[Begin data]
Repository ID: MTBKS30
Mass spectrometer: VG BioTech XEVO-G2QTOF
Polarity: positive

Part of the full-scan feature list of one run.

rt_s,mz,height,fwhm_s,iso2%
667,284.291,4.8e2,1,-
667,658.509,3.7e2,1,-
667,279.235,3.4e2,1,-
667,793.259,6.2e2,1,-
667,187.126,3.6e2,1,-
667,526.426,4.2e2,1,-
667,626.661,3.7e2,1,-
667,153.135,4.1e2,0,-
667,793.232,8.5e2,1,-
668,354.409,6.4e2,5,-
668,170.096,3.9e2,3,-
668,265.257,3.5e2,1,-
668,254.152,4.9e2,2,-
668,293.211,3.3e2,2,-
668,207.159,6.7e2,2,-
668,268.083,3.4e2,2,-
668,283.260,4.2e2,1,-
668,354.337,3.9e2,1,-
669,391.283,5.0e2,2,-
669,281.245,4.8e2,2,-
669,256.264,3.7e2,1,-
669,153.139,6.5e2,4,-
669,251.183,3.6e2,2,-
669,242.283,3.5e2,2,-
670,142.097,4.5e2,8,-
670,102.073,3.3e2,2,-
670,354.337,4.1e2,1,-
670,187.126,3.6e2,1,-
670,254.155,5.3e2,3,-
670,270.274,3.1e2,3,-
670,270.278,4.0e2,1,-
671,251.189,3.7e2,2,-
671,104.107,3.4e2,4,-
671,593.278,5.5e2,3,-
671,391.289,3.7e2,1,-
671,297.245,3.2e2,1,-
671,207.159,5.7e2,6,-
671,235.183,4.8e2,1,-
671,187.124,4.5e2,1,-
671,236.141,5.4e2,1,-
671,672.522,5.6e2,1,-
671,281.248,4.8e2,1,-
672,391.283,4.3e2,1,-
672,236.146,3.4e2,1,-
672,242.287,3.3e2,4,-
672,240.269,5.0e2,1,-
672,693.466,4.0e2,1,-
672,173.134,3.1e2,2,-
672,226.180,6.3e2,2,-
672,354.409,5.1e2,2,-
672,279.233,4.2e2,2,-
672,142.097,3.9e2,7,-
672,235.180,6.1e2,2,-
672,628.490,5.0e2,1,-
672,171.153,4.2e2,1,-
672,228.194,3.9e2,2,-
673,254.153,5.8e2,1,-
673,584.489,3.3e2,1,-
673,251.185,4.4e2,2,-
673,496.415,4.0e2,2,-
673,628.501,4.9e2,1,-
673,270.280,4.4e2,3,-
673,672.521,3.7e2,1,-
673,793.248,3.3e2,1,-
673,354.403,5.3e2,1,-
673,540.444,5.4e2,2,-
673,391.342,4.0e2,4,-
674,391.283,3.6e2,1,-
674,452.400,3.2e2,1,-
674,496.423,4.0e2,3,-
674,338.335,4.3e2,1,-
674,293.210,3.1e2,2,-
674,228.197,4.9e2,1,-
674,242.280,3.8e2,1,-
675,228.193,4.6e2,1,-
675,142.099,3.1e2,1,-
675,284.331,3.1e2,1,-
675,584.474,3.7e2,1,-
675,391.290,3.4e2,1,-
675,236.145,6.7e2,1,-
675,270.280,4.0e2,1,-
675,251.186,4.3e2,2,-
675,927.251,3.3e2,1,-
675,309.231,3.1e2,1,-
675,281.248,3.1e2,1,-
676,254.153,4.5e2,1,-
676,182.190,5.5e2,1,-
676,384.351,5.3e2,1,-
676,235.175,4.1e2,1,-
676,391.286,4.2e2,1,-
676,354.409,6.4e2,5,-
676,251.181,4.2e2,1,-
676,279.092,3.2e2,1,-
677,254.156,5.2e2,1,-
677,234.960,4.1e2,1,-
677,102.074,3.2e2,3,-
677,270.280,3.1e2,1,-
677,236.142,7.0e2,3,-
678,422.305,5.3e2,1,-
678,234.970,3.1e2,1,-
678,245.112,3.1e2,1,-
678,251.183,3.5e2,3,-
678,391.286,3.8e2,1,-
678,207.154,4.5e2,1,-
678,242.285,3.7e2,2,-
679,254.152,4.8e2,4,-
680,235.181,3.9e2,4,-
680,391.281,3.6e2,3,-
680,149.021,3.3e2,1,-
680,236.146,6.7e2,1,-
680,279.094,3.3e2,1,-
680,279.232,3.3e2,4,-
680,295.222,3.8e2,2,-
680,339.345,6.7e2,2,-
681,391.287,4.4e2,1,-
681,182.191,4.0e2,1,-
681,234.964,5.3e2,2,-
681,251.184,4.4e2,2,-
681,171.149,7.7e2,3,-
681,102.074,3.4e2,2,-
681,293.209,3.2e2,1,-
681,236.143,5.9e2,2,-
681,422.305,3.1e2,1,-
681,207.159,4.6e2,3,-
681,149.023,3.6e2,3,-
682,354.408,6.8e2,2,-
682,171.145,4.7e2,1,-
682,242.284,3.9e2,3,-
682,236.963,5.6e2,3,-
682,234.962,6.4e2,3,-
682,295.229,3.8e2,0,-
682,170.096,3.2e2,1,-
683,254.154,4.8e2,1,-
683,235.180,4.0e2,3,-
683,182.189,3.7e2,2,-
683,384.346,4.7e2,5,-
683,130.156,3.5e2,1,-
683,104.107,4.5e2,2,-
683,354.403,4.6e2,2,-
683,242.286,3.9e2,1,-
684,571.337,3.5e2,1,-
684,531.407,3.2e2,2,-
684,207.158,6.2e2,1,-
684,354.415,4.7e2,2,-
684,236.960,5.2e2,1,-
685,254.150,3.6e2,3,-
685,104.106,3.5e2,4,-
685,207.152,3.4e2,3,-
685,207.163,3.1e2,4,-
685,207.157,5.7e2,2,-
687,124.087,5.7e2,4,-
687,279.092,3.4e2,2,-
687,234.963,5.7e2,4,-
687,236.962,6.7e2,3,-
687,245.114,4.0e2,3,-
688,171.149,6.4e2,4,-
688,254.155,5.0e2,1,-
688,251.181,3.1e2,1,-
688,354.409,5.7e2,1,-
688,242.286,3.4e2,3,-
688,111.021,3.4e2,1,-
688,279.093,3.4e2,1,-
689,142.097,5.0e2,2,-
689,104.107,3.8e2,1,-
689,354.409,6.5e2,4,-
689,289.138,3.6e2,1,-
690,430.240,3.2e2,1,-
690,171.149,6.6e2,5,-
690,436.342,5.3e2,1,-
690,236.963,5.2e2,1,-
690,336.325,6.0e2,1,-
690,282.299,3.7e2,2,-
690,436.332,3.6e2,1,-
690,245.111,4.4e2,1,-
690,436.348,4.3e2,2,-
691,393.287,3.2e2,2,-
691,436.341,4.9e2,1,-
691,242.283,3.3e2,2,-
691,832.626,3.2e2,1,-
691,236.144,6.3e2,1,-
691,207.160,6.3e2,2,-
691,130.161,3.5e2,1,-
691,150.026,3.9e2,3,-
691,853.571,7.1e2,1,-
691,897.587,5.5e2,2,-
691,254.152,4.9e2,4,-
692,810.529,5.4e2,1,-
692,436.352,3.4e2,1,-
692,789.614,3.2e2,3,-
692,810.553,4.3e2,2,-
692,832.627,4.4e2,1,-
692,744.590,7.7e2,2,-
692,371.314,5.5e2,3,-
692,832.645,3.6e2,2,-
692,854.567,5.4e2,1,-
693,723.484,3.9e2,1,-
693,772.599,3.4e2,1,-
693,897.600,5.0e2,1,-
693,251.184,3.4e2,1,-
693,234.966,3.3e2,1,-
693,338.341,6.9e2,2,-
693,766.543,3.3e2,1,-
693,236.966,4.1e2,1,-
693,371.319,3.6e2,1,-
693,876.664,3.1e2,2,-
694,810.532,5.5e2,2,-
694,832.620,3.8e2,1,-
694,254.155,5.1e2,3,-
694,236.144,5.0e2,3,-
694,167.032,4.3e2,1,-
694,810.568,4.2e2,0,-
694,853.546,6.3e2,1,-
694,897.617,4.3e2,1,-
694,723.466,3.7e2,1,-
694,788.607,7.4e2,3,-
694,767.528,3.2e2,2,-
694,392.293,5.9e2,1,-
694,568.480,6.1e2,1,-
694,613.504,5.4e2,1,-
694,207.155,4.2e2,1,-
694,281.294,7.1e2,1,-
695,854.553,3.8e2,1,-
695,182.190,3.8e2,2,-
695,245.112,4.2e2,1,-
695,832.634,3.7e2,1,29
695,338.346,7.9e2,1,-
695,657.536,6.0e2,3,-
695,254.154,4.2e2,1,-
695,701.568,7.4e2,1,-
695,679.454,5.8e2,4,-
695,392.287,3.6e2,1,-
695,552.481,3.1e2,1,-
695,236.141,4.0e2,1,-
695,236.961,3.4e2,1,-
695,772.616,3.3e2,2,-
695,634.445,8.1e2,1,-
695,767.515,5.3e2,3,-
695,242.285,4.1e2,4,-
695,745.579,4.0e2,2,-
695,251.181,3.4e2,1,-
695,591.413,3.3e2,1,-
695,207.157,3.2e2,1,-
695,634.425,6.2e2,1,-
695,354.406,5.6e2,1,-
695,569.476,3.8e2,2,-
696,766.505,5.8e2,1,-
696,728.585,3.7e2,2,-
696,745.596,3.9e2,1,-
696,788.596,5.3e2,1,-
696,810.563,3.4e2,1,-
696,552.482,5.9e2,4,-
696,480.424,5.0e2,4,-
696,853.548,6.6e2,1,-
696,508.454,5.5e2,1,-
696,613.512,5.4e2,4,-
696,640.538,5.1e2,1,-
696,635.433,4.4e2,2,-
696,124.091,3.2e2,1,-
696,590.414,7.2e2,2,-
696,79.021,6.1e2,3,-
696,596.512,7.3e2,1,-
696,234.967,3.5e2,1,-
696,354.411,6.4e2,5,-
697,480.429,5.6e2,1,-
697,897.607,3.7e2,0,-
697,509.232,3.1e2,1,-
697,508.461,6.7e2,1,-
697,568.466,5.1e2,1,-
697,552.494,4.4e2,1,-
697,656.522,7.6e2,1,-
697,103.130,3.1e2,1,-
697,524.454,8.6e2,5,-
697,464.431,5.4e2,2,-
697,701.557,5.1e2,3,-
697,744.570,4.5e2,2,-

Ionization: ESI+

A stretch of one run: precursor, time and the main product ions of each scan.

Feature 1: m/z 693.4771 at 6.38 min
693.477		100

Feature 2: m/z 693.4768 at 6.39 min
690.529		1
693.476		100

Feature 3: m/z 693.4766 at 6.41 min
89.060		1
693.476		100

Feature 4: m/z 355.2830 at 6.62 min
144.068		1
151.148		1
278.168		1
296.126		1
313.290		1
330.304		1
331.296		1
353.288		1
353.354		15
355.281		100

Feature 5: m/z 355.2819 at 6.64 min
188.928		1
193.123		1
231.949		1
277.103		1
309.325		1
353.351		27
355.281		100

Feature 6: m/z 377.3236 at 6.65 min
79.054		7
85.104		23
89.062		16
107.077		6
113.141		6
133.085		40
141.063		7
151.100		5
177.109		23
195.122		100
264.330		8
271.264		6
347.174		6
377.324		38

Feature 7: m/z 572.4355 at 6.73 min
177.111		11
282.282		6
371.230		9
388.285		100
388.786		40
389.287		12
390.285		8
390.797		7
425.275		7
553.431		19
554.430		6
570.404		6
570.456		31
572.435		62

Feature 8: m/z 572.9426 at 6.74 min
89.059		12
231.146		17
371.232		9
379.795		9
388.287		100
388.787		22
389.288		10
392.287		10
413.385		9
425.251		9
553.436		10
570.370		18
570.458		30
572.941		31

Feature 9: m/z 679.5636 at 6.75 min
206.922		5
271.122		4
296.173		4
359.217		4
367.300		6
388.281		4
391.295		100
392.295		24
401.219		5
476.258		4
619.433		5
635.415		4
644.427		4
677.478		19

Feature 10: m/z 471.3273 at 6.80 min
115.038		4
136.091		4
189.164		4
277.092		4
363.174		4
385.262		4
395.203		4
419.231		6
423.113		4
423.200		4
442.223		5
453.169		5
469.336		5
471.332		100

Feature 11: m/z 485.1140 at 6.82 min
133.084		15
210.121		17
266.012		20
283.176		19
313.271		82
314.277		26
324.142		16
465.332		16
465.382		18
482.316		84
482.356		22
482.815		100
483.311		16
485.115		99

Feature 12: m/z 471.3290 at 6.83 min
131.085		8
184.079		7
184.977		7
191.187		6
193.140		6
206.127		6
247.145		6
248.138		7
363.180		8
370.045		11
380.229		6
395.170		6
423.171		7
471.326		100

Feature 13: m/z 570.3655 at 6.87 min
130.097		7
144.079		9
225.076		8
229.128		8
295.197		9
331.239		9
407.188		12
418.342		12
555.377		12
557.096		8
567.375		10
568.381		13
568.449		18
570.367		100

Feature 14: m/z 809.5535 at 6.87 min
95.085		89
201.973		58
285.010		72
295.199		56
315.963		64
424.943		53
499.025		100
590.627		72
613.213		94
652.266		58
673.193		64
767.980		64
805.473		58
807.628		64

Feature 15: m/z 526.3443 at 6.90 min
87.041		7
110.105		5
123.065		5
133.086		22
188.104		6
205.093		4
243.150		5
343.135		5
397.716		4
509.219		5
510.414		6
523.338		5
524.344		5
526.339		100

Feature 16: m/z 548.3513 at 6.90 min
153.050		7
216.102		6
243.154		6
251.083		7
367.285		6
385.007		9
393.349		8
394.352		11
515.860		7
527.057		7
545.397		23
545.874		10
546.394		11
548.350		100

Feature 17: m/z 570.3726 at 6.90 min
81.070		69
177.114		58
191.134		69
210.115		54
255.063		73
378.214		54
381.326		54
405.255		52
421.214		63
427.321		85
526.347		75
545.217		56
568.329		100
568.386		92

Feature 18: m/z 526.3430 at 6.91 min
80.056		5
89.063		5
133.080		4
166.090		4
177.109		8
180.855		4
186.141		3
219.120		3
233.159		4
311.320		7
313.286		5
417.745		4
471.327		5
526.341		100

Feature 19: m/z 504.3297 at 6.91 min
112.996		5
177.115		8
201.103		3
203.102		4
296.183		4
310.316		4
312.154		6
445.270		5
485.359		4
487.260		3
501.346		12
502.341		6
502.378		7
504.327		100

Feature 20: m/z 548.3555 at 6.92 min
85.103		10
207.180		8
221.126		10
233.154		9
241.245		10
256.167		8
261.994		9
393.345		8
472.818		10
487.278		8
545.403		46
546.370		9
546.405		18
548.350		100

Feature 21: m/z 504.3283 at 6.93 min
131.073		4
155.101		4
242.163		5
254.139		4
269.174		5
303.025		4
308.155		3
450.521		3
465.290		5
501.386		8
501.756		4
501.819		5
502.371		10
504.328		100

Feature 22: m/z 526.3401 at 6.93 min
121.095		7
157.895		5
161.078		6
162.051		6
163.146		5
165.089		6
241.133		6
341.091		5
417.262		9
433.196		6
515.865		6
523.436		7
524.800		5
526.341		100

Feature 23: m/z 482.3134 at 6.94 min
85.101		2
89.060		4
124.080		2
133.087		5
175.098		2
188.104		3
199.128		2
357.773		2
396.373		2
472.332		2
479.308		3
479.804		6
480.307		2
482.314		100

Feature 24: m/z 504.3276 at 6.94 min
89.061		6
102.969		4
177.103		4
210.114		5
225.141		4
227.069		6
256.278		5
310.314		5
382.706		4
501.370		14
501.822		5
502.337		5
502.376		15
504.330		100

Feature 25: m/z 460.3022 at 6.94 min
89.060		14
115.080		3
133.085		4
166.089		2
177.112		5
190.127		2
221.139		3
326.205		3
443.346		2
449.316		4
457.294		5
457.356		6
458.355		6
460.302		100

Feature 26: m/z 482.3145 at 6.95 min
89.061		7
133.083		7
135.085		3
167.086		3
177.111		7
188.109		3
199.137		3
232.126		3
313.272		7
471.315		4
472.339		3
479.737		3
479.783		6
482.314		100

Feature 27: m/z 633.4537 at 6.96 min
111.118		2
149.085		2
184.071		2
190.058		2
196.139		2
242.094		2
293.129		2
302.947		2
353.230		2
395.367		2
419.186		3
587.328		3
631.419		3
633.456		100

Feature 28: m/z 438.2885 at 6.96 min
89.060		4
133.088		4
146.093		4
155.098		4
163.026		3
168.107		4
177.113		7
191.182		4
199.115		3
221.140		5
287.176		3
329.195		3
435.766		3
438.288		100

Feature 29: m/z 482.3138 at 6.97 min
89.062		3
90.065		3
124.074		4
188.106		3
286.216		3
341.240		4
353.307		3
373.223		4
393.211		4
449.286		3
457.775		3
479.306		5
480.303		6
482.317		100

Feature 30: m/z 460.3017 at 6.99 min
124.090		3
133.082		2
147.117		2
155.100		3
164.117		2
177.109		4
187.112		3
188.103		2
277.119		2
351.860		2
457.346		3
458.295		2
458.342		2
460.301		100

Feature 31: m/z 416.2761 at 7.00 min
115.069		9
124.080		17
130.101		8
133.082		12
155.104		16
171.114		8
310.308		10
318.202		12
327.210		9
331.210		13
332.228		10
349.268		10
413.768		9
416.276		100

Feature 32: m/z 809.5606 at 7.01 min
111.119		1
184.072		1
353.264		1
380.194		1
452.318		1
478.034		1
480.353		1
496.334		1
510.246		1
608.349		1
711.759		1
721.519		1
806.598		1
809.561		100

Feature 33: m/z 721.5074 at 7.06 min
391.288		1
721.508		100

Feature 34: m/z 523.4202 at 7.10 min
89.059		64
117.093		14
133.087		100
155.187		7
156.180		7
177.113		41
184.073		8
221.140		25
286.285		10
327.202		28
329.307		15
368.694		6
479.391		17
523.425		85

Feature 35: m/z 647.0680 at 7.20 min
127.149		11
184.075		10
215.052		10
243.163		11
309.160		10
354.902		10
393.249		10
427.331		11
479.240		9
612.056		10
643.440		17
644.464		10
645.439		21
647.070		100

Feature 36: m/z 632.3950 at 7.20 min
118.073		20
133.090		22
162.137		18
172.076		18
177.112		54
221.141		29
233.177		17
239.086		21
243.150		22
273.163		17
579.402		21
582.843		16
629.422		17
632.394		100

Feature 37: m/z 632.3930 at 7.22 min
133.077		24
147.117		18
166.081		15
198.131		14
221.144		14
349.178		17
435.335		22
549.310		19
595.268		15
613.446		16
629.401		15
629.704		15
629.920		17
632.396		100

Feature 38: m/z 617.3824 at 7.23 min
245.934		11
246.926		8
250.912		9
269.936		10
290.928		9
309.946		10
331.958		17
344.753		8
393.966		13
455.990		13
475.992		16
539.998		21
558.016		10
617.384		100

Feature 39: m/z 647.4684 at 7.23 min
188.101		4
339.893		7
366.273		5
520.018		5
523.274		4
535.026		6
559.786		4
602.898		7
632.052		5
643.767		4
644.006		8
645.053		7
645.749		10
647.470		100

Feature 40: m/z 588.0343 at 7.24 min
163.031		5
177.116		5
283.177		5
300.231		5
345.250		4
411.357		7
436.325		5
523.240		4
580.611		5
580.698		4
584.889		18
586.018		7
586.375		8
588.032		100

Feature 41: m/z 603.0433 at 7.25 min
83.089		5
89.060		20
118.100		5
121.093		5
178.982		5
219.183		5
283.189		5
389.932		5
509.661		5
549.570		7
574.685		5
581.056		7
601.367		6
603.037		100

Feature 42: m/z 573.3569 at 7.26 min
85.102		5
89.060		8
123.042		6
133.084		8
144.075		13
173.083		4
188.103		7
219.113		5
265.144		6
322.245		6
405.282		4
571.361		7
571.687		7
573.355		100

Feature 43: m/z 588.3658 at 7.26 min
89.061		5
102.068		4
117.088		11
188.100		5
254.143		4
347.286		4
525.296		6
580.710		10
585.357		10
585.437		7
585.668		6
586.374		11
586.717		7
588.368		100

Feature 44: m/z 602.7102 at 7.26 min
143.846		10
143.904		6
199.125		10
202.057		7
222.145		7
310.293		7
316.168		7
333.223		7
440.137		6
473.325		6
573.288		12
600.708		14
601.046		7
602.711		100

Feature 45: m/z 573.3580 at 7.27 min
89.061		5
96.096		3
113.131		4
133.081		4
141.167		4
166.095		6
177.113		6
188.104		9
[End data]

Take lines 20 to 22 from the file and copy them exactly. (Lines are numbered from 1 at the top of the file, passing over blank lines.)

668,207.159,6.7e2,2,-
668,268.083,3.4e2,2,-
668,283.260,4.2e2,1,-